The Times Herald: Comment for Jury finds author Watts guilty

Originally I wanted to see the trial to see if the bloggers, journalists and others that were bound to write about this all went to the same trial. It never crossed my mind that I would have to apply the same standard to the jurors.

However, based on what Proudinjun wrote it cannot be avoided now. After the jury was selected the judge read the above statute in its entirety. I managed to get much of it down on paper in my notes. Then he explained the elements of the charge the prosecution would be required to prove in order for the jury to convict Mr. Watts. That explanation is also paraphrased in my notes. Judge Adair used the word assault twice more by my notes.

That leaves two possibilities only one possibility. Proudinjun somehow missed or forgot the judge's explanation at the beginning of the trial. Either that or is simply lying about being on the jury. (Proudinjun has since been verified as a jury member by Mr. Watts.) I was not present to hear the final instructions to the jury before they went to deliberate so I cannot speak to the last thing they heard before going in to deliberate.

Proudinjun's desire to convict the officers of a crime speaks volumes about where their head is at. It does leave one very big unanswered question. If this person felt this strongly about the way the case went and the actions of the US Customs and Border Protection officers, why did they vote to convict? All it takes is one juror and no conviction.

I don't see a gray area here. Under Michigan law, Mr. Watts is guilty. He was guilty the minute he declined Officer Behrendt's offer to hand cuff him by pulling away from her and the other officer. Personally speaking based on what testimony I heard, I don't think this stacks up to a Felony. I understand what happened. I understand why it happened. I even understand why the law is written as it is.

In a perfect world the events surrounding this case would draw an "Offsetting penalties, repeat the down" call. But this is not a perfect world. Our laws must be one size fits all. Without that standard of law enforcement the guarantee that everyone regardless of race, color, religion, sexual orientation, nationality or social status (Did I miss anyone?) all get the same treatment would be impossible. Unfortunately due to differences in personalities, culture and even language, that means some are going to get a better fit then others.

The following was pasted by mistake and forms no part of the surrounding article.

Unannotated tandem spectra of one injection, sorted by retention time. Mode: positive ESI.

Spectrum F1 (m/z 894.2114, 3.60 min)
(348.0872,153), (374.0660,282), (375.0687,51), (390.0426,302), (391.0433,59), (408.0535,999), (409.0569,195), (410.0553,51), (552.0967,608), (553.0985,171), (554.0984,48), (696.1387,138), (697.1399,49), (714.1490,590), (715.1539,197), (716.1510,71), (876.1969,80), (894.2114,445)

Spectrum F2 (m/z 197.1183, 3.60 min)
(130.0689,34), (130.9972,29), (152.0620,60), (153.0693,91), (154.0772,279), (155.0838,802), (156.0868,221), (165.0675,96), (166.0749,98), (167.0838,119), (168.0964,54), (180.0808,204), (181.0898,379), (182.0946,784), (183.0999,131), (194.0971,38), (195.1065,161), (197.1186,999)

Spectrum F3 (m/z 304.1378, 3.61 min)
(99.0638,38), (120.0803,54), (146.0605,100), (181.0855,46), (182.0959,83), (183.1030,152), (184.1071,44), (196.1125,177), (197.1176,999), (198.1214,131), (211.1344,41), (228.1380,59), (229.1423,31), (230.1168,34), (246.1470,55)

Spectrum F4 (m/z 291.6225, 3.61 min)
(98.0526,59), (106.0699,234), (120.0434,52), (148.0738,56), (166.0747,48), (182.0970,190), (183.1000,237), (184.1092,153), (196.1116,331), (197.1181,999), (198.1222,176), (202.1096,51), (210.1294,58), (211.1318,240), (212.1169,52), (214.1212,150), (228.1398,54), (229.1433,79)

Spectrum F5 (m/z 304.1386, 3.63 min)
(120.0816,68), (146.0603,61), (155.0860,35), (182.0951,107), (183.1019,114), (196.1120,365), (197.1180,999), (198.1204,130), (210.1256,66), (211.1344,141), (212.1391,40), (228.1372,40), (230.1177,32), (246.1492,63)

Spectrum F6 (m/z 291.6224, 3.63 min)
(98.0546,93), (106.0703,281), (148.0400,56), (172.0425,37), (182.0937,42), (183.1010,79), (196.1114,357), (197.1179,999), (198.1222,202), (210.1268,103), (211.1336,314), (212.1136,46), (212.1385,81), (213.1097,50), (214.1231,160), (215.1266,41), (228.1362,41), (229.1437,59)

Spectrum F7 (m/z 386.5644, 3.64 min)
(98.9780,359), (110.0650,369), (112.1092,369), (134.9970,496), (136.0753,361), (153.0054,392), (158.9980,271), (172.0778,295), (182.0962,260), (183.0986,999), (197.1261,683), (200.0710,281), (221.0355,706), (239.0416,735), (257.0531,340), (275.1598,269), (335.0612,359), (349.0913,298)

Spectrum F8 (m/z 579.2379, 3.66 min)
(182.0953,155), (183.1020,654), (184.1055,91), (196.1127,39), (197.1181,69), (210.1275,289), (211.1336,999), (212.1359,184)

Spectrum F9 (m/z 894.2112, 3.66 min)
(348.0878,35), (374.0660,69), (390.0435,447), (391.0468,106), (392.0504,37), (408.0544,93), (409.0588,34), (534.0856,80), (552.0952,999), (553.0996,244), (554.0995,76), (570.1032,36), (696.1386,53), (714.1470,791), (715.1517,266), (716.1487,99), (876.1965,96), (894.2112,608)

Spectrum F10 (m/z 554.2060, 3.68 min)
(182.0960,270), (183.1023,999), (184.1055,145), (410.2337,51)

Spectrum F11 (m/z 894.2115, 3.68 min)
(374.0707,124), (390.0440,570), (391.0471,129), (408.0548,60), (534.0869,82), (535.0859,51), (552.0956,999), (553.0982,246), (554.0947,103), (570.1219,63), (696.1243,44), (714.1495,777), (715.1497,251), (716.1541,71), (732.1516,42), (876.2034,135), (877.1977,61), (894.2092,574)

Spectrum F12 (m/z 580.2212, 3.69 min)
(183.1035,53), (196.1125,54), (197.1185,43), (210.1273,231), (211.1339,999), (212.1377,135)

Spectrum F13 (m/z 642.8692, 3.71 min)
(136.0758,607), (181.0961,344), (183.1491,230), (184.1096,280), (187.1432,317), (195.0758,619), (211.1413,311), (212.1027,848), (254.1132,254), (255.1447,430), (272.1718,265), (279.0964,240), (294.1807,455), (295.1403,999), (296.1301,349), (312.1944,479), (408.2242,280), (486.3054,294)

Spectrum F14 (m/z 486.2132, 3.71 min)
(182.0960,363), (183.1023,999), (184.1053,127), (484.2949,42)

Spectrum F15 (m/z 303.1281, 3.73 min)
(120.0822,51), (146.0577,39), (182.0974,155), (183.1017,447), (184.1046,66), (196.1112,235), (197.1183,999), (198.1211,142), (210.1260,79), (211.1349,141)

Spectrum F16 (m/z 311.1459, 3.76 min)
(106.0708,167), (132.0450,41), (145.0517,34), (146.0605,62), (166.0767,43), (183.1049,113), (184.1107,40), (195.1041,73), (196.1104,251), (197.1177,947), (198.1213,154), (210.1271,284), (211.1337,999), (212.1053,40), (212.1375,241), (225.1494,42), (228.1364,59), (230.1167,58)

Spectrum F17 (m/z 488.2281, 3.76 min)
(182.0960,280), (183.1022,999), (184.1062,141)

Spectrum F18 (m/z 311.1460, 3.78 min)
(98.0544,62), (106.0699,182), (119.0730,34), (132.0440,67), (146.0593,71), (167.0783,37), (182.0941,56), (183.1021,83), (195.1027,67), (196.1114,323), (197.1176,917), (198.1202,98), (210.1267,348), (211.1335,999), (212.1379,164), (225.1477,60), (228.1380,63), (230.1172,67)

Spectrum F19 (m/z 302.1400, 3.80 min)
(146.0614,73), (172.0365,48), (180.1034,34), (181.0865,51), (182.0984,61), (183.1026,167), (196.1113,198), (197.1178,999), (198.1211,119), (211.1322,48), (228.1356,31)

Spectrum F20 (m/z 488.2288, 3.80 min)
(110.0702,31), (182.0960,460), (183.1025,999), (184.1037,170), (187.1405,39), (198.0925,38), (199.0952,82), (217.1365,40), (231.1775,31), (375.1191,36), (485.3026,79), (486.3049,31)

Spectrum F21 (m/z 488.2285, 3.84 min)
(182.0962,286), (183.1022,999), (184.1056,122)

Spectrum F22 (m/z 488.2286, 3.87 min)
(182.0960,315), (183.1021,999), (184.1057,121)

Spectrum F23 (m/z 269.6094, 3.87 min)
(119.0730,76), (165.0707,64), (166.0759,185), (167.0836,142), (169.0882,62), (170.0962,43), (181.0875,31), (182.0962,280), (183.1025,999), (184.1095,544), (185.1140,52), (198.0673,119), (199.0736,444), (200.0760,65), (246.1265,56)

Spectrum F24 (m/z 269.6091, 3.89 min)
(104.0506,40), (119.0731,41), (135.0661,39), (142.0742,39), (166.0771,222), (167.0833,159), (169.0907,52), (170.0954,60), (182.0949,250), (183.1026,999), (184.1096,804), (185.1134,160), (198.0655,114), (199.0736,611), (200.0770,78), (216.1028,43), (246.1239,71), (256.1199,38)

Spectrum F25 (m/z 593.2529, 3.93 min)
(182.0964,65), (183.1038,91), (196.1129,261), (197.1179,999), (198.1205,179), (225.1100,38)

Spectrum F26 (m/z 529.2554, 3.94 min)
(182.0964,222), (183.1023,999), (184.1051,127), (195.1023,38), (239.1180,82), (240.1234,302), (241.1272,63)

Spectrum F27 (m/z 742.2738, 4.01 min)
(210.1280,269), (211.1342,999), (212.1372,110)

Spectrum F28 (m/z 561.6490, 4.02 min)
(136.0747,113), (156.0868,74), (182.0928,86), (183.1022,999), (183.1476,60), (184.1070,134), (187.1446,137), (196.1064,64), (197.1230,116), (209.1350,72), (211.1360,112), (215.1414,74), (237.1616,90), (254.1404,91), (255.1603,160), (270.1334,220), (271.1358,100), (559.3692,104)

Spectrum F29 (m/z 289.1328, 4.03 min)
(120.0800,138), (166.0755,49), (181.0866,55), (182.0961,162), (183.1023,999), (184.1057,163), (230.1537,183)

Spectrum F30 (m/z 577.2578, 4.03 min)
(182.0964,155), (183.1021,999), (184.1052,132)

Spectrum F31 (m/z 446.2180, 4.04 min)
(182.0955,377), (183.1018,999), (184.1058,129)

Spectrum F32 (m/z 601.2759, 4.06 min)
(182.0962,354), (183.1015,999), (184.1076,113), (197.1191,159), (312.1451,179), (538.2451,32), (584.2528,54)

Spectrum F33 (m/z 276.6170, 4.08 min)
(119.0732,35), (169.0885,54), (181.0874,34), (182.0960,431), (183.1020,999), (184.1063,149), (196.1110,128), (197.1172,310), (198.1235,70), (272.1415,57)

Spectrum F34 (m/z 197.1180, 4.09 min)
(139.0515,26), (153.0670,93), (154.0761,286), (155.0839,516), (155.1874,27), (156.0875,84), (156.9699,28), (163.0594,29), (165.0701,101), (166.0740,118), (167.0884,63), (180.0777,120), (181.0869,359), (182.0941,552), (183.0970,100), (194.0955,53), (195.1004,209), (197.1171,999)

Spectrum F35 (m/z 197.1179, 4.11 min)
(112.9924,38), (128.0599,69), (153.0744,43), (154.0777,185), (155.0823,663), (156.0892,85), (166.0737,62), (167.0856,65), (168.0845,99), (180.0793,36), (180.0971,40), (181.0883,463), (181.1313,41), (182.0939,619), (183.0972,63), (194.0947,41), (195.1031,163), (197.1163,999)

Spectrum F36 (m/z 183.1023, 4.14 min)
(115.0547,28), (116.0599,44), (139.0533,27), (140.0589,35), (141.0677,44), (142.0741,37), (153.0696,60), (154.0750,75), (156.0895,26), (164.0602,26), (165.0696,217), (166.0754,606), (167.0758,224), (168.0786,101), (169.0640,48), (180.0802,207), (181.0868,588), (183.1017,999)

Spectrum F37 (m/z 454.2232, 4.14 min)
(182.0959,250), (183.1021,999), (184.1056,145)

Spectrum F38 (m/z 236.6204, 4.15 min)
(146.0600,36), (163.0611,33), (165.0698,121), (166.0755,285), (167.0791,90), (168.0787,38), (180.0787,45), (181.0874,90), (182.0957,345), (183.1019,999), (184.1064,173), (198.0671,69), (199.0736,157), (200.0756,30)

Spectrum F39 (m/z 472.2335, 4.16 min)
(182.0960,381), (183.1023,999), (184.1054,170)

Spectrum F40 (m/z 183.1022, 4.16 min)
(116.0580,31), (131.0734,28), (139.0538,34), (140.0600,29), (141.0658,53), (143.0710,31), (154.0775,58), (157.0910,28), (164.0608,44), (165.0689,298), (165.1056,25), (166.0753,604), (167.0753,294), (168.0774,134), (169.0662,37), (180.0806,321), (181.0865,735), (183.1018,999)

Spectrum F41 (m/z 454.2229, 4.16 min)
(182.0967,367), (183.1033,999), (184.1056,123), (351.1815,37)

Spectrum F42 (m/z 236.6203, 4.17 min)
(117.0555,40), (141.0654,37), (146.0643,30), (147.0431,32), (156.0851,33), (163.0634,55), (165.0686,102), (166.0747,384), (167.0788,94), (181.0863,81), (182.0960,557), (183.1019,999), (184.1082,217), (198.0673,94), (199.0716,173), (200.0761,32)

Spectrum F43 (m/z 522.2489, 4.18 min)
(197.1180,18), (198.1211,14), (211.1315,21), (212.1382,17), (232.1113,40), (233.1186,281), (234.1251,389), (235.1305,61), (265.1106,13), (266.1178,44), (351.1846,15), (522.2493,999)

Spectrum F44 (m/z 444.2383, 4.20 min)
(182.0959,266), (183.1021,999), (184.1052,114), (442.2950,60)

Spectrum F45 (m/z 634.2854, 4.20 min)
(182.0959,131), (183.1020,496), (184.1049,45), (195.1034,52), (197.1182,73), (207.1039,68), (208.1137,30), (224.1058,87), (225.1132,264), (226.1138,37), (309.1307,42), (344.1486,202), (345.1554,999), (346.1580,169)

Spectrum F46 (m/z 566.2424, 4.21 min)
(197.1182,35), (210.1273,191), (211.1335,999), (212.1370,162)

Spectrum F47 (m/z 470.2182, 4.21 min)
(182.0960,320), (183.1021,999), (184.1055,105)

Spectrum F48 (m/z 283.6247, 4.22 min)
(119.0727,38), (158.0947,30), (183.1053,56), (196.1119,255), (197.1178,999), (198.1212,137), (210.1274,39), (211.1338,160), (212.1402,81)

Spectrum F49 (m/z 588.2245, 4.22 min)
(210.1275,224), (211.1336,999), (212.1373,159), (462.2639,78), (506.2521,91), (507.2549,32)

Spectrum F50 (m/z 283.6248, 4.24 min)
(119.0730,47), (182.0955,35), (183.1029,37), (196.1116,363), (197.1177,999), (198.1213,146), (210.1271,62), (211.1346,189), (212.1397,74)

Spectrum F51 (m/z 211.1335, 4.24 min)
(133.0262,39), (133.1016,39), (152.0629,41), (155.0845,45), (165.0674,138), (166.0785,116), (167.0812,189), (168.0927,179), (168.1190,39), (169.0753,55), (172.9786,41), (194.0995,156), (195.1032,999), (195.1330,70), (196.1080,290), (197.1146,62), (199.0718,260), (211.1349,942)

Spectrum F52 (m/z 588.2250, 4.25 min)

The US government had no choice but to seek a conviction to protect itself from civil liability. The jury had no choice but to weigh the evidence against the elements of charge and rule accordingly.

There is another matter here that needs addressing. Referring back to the court printout, you will see a habitual offender, second offense charge. Back in 1991, Mr. Watts had another brush with the law. Interestingly enough, it was challenging an officer's authority on a stop.

In 1991, while riding my bicycle along a deserted road at 2 a.m., I was pulled over by a cop; apparently I had not come to a complete stop during a right turn a half-block previously. I wanted to know what my legal rights and obligations were (that’s exactly how I put it) before presenting ID — my thinking being, since I was not driving a motor vehicle, I probably wasn’t even obligated to be carrying ID. So I asked the cop about my rights and obligations; he repeated his demand; I said I wanted an answer; I was arrested.

$400 to the Salvation Army and it went away: conditional discharge, which under Canadian Law means that there’s no conviction and my record is clear. If Fritz wants to call the Guelph courthouse, he may be able to prevail upon them to send him an official notice to the effect that all the relevant records have long since been destroyed because it was such a dick-ass case.
Peter Watts' Blog: Comments on Undemocratic Journalism

My friend, what is it with you and badges?

Peter's claim there is no record of a conviction involving him anywhere in Canada is defective. If there were no record, the US prosecutor wouldn't know about it. By Canadian law, he may be able to legitimately claim he has no record to the private sector. But the law enforcement side still has a record of it. Deferred or not, it is still a conviction as far as future infractions go. This makes sense. Without this kind of a system very few people would get a second offense. Just lots and lots of first ones.

I spent a long time pondering this entry. If it were not for some misinformation out there it may not have been written at all.

I like Peter Watts. In fact I intend to donate to the kibble fund. My feeling matches my new acquaintance, Jamie Mason, this was the perfect storm. What we had here was a combination of several things the made this mess possible. We have Peter Watts with a habit of questioning (and possibly even contempt for) authority, completely lacking in street smarts and apparently unaware he and his vehicle can be legally searched on either side of an international border. We have US Customs and Border protection officers that are trained to respond in certain ways based on the actions of the subject they are in contact with, they nervous about officer safety and dealing with someone they don't know from Elmer Fudd who just got out of the car and refuses to get back in it or step away from it.

That volatile mixture hit critical mass and the rest is history.

Mr. Watts is very grateful to Doctorow and all the others that spread the word about his plight and jumped on the band wagon with moral and financial support. They raised a fairly large quantity of money to pay for his defense. I feel that the public defender's office and their limited resources would have been unable to deliver a good defense here. So in spite of the bad taste left in my mouth left by Cory and Co's playing "real journalist," I do give a grudging tip of the hat to Doctorow. All of those people did a good thing for a friend in trouble.

When it comes down to it, that is one of the most important things that we can do in this life.


Laws are like sausages, it is better not to see them being made.
- Otto von Bismarck

Labels: , , , , ,


Blogger Uplinktruck said...

Hey Satellite,

Your comments are welcome. However the link to your company web site is not. If you wish to comment, that is all well and good. But leave the advertising off. I'm sure you're high enough in the Google search pages without using my blog to help boost that.

As for your comment, I don't think so. In order for the border police to go on trial they have to break the law and be charged with a crime.

When it comes down to it, the law is on their side. In this case it might not be right or just, but that is the way it is.

9:51 PM  

Post a Comment

<< Home